Here's a fresh and fascinating video
from Kirsten Dirksen and the gang over at faircompanies
that nicely complements my post
yesterday on architect/furniture designer Jen Turner's The NewYorker
, a simple, space-saving wooden box on a base that doubles as both a secretary desk and a functional bar.
The video takes us inside of elementary school teacher Eric Schneider's once-unexceptional 450-square-foot studio apartment on Manhattan's Upper West Side that, thanks to the handiwork of architects Michael Chen and Kari Anderson at Normal Projects
, has been transformed into the Unfolding Apartment
, or, as faircompanies dubs it "The Origami Apartment."
For the project, Chen and Anderson custom-built what can only be described as a giant, blue morphing cabinet that allows Schneider to comfortably cram a whole lot of stuff into a small footprint while creating what Chen calls "different areas of overlap" including a sleeping area, entertaining space, workspace, living room and guest quarters. The multitasking unit, which isn't quite a piece of furniture but also isn't quite a work of architecture, contains everything — bed, walls, tables, storage/closets — needed for at least four rooms. The Unfolding Apartment has gotten a fair amount of press in the past — The New York Times
, etc. — but this is perhaps the most intimate look inside of it yet.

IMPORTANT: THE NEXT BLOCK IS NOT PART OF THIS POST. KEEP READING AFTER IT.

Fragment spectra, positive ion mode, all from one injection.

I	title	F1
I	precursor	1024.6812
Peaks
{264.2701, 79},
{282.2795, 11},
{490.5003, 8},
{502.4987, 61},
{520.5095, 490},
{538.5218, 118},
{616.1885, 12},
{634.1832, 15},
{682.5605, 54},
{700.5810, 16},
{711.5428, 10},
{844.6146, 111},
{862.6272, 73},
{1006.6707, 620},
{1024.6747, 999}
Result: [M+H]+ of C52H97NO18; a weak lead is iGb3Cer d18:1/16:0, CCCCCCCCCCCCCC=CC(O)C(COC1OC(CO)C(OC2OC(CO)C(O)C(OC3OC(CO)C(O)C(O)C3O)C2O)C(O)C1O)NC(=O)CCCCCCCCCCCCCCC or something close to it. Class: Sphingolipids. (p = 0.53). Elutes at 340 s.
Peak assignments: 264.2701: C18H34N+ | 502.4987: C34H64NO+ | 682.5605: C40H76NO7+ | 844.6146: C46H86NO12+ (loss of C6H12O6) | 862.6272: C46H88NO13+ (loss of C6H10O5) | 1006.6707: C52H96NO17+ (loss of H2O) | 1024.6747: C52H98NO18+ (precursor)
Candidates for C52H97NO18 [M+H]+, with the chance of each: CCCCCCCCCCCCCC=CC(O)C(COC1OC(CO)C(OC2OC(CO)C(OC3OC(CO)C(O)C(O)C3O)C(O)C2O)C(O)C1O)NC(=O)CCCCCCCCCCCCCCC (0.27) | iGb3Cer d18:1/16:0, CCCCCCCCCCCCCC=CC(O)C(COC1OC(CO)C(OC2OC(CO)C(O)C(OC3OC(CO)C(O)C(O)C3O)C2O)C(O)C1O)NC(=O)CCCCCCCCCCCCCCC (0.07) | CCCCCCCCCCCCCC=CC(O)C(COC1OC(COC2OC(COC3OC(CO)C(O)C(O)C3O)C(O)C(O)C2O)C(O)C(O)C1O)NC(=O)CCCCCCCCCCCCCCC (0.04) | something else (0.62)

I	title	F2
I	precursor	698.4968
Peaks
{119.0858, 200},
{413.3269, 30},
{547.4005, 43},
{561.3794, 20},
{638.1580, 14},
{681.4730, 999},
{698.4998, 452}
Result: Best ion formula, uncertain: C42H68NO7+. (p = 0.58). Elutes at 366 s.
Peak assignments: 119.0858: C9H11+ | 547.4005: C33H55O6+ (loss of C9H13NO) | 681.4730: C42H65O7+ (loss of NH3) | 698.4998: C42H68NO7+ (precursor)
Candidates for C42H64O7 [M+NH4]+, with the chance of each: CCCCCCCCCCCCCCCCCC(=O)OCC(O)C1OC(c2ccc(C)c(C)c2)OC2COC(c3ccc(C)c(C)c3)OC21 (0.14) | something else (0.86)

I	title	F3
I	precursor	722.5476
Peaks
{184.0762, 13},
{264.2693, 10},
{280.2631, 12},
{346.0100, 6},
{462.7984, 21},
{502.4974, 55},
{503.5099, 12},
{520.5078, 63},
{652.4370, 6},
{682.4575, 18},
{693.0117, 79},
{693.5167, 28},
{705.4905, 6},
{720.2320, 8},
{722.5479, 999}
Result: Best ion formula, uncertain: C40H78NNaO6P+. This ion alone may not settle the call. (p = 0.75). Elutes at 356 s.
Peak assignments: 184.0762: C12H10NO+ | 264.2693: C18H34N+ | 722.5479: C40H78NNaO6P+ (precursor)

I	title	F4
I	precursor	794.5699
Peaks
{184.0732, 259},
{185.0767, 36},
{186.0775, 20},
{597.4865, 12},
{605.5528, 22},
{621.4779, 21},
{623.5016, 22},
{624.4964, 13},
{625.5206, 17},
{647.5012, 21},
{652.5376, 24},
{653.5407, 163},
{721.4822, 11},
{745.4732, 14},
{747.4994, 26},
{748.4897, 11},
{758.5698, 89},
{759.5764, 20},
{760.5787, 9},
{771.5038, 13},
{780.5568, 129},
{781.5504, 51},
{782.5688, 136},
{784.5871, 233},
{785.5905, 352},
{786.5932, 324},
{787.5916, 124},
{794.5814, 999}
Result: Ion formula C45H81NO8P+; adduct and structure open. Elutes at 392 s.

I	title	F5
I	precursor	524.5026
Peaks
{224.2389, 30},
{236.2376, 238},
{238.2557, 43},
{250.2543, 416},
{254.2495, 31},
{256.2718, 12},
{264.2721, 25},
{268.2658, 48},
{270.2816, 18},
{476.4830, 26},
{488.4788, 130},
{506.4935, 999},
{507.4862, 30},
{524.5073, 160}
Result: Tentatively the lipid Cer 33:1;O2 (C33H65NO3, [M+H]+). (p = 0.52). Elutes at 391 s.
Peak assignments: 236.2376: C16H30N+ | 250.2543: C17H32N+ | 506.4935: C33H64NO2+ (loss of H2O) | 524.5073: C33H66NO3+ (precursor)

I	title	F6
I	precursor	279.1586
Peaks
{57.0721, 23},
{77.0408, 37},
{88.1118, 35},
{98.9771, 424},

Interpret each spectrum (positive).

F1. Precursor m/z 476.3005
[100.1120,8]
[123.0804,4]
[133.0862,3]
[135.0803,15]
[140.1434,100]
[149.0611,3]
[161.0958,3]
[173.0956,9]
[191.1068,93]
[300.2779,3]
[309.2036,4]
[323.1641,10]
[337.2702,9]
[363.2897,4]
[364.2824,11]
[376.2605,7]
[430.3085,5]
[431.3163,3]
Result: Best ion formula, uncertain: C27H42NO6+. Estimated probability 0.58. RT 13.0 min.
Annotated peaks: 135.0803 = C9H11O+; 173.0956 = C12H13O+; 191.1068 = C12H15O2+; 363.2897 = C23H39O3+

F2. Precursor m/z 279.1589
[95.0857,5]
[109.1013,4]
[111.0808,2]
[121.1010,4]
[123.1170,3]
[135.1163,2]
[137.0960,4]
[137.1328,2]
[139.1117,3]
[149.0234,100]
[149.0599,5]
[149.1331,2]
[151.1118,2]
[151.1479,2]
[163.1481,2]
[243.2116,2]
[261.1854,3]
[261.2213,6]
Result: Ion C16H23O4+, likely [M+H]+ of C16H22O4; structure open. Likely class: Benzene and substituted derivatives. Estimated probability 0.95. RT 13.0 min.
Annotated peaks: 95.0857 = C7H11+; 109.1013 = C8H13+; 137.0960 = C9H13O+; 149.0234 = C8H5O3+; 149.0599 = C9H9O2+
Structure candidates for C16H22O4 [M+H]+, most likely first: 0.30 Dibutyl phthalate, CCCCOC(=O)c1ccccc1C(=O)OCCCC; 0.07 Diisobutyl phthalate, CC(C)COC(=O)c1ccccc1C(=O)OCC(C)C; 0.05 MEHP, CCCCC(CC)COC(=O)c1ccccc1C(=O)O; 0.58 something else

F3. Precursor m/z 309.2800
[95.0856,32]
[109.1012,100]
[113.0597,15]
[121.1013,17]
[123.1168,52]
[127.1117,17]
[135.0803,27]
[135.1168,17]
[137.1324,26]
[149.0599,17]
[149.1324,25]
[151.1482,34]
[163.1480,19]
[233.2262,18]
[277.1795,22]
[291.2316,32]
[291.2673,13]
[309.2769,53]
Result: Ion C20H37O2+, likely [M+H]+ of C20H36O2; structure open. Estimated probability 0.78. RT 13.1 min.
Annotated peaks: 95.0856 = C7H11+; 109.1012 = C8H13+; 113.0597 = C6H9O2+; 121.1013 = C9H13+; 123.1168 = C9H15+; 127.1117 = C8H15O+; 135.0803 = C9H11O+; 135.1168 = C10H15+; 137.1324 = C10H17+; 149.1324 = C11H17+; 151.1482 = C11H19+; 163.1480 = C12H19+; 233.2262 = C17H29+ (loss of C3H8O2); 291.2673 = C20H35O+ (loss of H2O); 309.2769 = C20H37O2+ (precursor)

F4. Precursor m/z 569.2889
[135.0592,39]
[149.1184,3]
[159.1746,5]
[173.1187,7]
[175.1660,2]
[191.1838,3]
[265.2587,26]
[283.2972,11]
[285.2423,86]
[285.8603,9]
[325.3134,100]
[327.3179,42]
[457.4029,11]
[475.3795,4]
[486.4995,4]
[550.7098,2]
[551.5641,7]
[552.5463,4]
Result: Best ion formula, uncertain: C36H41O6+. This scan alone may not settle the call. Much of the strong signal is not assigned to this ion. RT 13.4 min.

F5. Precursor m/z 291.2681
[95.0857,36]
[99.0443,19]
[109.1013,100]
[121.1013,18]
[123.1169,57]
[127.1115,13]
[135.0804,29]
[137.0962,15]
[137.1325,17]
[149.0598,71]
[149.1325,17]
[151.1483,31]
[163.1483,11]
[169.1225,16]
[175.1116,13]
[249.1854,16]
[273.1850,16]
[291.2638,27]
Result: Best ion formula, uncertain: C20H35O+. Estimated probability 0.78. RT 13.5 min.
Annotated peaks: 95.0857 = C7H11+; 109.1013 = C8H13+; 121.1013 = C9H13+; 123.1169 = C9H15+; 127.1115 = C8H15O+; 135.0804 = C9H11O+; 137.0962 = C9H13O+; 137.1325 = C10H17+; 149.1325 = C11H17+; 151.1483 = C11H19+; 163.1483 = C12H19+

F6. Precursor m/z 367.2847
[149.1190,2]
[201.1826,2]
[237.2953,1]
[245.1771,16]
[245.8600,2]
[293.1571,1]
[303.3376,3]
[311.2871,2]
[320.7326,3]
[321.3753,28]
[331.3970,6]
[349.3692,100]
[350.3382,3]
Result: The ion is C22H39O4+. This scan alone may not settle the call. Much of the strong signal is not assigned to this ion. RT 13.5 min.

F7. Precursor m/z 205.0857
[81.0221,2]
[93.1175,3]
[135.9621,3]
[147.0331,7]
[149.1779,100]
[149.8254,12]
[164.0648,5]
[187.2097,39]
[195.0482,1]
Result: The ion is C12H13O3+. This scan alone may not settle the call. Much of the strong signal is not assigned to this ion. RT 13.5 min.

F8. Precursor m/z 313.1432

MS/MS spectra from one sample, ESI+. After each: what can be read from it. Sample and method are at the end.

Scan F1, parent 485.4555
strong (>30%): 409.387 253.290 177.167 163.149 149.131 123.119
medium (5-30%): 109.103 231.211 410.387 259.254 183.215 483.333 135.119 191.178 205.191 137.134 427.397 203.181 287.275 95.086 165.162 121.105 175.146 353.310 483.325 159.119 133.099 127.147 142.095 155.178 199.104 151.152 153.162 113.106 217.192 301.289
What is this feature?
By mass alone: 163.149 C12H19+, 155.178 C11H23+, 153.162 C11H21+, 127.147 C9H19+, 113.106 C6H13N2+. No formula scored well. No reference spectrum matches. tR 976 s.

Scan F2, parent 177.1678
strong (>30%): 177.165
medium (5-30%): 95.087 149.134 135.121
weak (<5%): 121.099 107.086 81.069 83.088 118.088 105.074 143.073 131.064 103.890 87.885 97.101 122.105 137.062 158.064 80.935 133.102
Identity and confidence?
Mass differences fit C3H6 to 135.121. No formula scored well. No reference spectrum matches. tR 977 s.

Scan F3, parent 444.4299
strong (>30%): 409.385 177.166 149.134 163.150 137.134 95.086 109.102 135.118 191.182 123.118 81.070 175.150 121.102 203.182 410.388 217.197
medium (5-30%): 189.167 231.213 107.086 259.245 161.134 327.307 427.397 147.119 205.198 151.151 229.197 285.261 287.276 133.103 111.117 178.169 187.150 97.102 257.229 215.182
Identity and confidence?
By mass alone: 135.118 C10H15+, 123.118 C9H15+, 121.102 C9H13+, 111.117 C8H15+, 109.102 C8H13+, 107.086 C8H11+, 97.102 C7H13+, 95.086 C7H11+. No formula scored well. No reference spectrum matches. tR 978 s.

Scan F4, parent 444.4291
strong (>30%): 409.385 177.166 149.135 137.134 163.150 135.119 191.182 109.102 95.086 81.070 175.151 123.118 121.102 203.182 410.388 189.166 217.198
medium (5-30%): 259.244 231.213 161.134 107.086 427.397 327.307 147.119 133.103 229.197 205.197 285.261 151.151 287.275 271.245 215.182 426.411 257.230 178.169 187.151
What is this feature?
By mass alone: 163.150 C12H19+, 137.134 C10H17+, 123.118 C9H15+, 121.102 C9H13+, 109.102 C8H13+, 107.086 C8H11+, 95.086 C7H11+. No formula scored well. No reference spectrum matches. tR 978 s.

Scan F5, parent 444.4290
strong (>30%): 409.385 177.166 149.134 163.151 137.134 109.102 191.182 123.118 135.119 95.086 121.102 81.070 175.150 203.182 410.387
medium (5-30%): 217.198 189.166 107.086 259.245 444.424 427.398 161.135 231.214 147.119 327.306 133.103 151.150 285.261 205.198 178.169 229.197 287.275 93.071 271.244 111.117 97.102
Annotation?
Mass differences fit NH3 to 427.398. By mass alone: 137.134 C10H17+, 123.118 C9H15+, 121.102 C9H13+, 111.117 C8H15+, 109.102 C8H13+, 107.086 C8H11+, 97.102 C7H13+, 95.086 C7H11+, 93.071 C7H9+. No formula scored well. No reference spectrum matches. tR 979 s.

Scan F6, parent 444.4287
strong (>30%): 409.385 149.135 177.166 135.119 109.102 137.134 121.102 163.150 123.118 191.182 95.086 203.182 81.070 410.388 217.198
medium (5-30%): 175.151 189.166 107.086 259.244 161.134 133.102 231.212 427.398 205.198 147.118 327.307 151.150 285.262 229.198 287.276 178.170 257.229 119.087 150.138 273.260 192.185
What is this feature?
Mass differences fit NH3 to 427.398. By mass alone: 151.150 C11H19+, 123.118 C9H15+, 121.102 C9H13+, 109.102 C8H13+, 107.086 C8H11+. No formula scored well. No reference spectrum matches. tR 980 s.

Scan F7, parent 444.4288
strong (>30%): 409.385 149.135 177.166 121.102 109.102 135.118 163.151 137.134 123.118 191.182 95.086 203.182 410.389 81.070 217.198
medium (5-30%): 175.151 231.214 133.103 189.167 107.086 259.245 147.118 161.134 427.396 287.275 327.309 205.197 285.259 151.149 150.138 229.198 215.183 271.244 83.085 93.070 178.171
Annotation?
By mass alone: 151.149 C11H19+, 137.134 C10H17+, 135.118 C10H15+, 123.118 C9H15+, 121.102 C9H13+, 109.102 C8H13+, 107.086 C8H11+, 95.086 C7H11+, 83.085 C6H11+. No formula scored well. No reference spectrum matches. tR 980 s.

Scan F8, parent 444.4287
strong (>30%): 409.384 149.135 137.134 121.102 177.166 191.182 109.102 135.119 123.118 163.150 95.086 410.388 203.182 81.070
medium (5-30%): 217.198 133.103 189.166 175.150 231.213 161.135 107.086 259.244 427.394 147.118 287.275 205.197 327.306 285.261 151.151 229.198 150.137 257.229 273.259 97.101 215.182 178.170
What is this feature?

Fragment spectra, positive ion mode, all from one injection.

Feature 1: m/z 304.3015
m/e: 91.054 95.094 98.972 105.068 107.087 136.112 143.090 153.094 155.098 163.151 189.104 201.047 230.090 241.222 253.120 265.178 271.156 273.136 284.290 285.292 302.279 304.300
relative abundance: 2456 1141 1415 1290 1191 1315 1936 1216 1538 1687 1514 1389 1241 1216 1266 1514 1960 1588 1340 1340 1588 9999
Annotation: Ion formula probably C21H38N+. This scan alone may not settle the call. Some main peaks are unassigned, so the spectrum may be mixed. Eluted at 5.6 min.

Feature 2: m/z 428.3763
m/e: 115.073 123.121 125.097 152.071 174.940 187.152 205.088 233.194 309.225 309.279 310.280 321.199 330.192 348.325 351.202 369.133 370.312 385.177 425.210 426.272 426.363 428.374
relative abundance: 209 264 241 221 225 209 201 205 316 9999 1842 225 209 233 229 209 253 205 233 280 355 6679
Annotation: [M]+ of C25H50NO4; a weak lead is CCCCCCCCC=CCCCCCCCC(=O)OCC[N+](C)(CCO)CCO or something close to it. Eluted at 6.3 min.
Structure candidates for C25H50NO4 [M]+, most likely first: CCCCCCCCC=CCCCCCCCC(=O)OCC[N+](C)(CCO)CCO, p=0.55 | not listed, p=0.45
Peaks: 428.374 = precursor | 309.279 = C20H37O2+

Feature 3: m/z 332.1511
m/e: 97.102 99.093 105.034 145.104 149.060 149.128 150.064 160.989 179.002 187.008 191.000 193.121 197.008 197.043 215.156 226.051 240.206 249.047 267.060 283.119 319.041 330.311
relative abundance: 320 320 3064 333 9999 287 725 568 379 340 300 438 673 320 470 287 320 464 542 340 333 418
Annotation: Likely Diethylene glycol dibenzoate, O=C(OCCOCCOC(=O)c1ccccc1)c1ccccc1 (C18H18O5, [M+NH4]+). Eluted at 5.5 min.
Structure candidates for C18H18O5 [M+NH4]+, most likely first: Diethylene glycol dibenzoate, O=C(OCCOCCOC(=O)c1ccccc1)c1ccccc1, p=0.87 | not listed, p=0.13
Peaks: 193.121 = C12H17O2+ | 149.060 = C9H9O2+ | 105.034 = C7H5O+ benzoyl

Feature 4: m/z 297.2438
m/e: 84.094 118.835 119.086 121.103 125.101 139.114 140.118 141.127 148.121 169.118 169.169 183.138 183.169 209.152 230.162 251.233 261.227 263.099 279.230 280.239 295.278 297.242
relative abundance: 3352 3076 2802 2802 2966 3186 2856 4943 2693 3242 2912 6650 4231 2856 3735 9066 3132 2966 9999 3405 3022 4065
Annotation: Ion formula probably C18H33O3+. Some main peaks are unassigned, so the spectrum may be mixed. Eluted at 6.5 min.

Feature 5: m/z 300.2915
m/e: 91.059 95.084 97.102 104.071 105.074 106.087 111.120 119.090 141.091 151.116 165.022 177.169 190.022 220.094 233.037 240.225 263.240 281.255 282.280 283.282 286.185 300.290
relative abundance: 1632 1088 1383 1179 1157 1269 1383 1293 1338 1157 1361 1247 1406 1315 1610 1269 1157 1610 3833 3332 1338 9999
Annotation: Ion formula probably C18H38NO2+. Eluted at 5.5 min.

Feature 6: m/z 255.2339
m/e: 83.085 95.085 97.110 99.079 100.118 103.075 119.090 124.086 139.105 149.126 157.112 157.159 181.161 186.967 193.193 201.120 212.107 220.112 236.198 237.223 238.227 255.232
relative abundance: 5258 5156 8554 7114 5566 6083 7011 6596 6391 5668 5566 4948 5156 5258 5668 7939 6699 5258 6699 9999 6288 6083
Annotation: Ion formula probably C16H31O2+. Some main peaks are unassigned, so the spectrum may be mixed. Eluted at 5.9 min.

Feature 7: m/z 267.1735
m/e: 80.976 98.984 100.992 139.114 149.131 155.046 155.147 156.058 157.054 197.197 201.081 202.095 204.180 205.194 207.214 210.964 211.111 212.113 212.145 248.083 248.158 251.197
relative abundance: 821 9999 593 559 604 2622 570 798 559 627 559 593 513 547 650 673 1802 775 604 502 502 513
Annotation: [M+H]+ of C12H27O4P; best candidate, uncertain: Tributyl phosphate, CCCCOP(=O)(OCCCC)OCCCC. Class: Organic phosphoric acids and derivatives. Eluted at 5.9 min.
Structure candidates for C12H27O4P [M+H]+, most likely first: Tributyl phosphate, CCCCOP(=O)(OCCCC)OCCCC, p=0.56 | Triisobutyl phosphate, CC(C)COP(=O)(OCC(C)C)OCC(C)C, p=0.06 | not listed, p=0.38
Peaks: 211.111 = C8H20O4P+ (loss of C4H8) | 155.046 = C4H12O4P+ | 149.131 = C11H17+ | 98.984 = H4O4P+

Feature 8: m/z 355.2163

Says Chen towards the end of the video:
... so in order to make a space work for people in New York, I think that things have to be double duty. It's really an idea about how do you get more out of something smaller without having to make big sacrifices in terms of the way that your lifestyle is. In addition to not sacrificing, you'd hope that something like this enhances someone's life ... that it doesn't just make something that is less better. More is more.
Brilliant stuff that really deserves a look no matter how many square feet you're dealing with and in what city. And by the way, Schneider spent $70,000 on the 2007 project which also included a bathroom and kitchen remodel along with new appliances, cabinets, etc. The cabinet itself looks relatively easy to work into its different configurations, but I have to wonder if there are times, after particular long days at work, when Schneider is just too beat to transform his entertaining area into his bedroom and decides to sleep on the couch ... which, not surprisingly, doubles as a bed when the cushions are removed.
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A tour of Manhattan's 'Unfolding Apartment'
Filmmaker Kirsten Dirksen tours the 'Unfolding Apartment,' a 450-square-foot studio in NYC with an oversized transformative cabinet that adds density and versat